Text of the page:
Issue 13 🍵 pleasing the ppl
The pplpleasr NFT, questions of universal value, and questions on the value of marketplaces.
Disclaimer: This newsletter is not financial advice. We buy what we like, and you should buy what you like.
But can you please Cup?
It was ultimately bought by a collective, pleasrDAO, for 310 ETH on Foundation. One of the most heart-warming things was that all proceeds will be donated to charities supporting Asians and minorities, in light of the increasing xenophobia in the US.
There were two things that were interesting to us.
The short one: it was fascinating how the sale was a non-event in NFT land. We personally got two separate Twitter accounts, so we saw how the DeFi one was talking about it all day, but it barely even appeared on NFT Twitter.
This was the best example of how NFT pricing is really just what someone is willing to pay for it.
There were two different audiences, and what was important to one was not as important to the other. Big NFT investors like Whale Shark didn’t even enter the bidding, so does that mean anything?
If general, you’re trying to invest in NFTs, how do you navigate and invest in such splintered markets? How do you find undeniable, universal value?
Hit us up if you got answers, because we don’t.
Now, the longer one:
So at current rates, that’s about $84,000 to Foundation for doing . . . what exactly?
We’ve been questioning the value of marketplaces for awhile now, especially since we don’t know how they deserve such high fees.
We’ve asked smaller artists, and they do see it as the cost of getting noticed. These platforms have the traffic, so paying the fee is better than not generating a sale.
And alright, sure, platforms like SuperRare also have the human cost of a team curating the platform.
But Foundation has always pushed the cost of curation onto its users. They started with invites, but now they’re moving to a weekly voting system. So, the users still do all the work, while Foundation keeps all the profit to themselves. Sure.
Let’s be real here: pplpleasr had her own audience. It didn’t matter if she minted it on Foundation, SuperRare, or Opensea—it would have fetched a high price regardless. She was the draw here, not Foundation, and 15% is a steep premium for basically providing the tech and a pretty website.
And we’re being really critical, because it also took us by surprise at how acceptable this is. This is crypto, where decentralization is the ethos. NFTs were supposed to be about permissionless, censorship-resistant creation.
Why is the NFT space so accepting of gate-keeping under the guise of curation? Is a 15% fee really worth the value that permissioned marketplaces provide?
And really, why are artists undervaluing the value they provide to these platforms? Wherever the artists go, the collectors will follow.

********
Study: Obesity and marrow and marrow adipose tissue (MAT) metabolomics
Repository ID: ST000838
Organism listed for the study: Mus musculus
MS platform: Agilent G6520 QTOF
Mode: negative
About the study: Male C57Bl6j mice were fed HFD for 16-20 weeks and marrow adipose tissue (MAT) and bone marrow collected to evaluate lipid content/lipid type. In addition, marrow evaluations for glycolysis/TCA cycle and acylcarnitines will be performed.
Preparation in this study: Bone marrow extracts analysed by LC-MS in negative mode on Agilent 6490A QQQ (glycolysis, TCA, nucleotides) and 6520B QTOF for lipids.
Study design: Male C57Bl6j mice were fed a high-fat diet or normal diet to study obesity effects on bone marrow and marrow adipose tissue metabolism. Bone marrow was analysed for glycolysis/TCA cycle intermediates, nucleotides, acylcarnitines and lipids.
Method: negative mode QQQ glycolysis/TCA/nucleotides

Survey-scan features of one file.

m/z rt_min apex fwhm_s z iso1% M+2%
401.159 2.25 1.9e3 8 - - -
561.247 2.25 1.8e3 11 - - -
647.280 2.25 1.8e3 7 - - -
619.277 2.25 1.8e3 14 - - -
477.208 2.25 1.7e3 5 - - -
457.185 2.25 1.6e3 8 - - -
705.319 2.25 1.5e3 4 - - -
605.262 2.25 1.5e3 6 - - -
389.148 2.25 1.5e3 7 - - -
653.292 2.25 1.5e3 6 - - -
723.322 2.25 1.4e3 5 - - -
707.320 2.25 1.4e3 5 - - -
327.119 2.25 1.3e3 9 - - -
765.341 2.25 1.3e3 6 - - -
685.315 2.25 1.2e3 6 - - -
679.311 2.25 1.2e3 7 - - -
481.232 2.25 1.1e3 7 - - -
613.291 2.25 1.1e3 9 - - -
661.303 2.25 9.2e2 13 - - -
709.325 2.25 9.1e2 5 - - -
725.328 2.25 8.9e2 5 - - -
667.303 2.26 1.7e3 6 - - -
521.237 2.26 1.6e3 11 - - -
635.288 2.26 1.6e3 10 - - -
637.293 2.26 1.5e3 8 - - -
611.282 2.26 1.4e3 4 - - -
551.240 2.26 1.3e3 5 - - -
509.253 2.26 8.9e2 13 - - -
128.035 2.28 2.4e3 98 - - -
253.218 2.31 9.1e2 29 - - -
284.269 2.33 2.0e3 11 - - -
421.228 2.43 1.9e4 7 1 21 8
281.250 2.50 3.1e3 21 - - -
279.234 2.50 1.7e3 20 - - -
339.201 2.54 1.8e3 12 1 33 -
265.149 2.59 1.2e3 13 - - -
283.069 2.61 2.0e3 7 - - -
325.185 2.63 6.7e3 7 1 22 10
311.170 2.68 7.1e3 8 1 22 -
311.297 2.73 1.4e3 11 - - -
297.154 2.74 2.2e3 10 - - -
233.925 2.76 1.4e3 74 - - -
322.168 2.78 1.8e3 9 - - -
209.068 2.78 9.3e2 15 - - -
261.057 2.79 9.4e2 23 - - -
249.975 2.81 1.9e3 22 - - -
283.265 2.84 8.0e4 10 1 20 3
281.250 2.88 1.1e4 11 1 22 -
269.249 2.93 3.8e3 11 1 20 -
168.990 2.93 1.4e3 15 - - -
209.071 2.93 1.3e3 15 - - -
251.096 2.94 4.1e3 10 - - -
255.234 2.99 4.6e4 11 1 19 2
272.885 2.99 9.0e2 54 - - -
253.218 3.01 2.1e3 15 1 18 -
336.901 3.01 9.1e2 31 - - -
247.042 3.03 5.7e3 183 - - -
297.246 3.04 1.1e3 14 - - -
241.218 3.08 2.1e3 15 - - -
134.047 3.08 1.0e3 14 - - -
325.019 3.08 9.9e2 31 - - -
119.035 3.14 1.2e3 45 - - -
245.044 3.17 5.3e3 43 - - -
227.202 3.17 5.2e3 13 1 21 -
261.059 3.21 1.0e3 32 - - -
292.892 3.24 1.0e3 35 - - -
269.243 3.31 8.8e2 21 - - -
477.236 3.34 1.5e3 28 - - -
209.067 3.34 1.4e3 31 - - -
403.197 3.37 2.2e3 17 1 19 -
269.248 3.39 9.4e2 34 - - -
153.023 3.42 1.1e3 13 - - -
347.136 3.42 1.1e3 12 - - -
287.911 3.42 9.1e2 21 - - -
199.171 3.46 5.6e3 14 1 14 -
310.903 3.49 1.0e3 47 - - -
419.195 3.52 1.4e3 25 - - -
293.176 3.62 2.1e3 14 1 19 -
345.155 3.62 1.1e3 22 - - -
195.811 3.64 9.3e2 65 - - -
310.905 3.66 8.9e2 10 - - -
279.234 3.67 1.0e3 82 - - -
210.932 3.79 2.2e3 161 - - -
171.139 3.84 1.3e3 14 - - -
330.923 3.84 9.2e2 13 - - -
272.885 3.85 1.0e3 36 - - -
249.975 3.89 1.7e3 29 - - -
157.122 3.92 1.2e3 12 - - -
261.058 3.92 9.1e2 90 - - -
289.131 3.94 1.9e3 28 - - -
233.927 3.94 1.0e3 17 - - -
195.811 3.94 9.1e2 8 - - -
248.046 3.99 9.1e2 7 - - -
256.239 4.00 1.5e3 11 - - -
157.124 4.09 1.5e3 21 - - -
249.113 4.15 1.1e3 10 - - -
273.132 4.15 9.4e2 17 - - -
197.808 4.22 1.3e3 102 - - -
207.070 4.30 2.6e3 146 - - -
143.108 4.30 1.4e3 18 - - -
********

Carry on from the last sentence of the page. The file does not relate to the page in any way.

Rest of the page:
Can’t wait to see what happens when artists start realizing that they can hire devs to make custom websites for a fraction of $84,000.
💸 More fund-raises. The crypto art platform SuperRare raised $9M, but Dapper Labs, the folks behind the wildly successful NBA Top Shot, raised a whopping $305M. With Michael Jordan, Kevin Durant, and other famous backers, that’s just wiiiild. (Hoping this means we can all withdraw from Dapper soon)
Cool new find:
Pump My Gas - approximates the gas cost of minting and buying across the different NFT platforms
It was so quiet on news, so we’ve just been reading.
Cooper Turley broke down the value of curation in an increasingly saturated NFT market. This is basically everything we’ve been thinking about for a while now, and it’s great reading in conjunction with today’s topic.
From the New York Times: what do you really buy when you buy an NFT? It specifically looks at a $25,000 NFT from passion-economy thinker Li Jin. The writer even eye-rolls at the idea of the purchase as performance art or activism. It is ostentatious, and it’s nice to read someone rationally skeptical of all this.
Whale Shark, the millionaire NFT collector, shared his NFT playbook. Lots of good advice.
This is a great background on Coldie auctions, the auction style used by SuperRare and Foundation.
Beanie @beaniemaxiJust did another $300k+ deal for a single 1/1 with a private buyer. All based on trust. We don’t know each other’s names. Buyer sent funds first without even blinking. Still think we are really early here in the curated art game.
Creative corner: Alina Loseva
We love how Alina’s abstract graphic pieces are so distinct for their energetic vibe. Love the bold colors, and there’s always a sense of motion in her compositions.
The image below was her Twitter banner, and we immediately fell in love when we saw it.
Try this: display your NFTs on your social media
We’re at Issue 13, so hopefully you own an NFT you like by now.
And if you want to curate and display your collection, there a variety of options. Renowned collector illestrater is on all of them, so we’re using him for all the examples.
Gallery’s currently in alpha right now, but from chatting, they seem inclined to really just be for collectors. That’s exactly what we want, and we think the current design is a good reflection of that—Gallery just lets the art do all the talking.
A very biased take, but they’re all free to try!
🍵 See you again next Wednesday!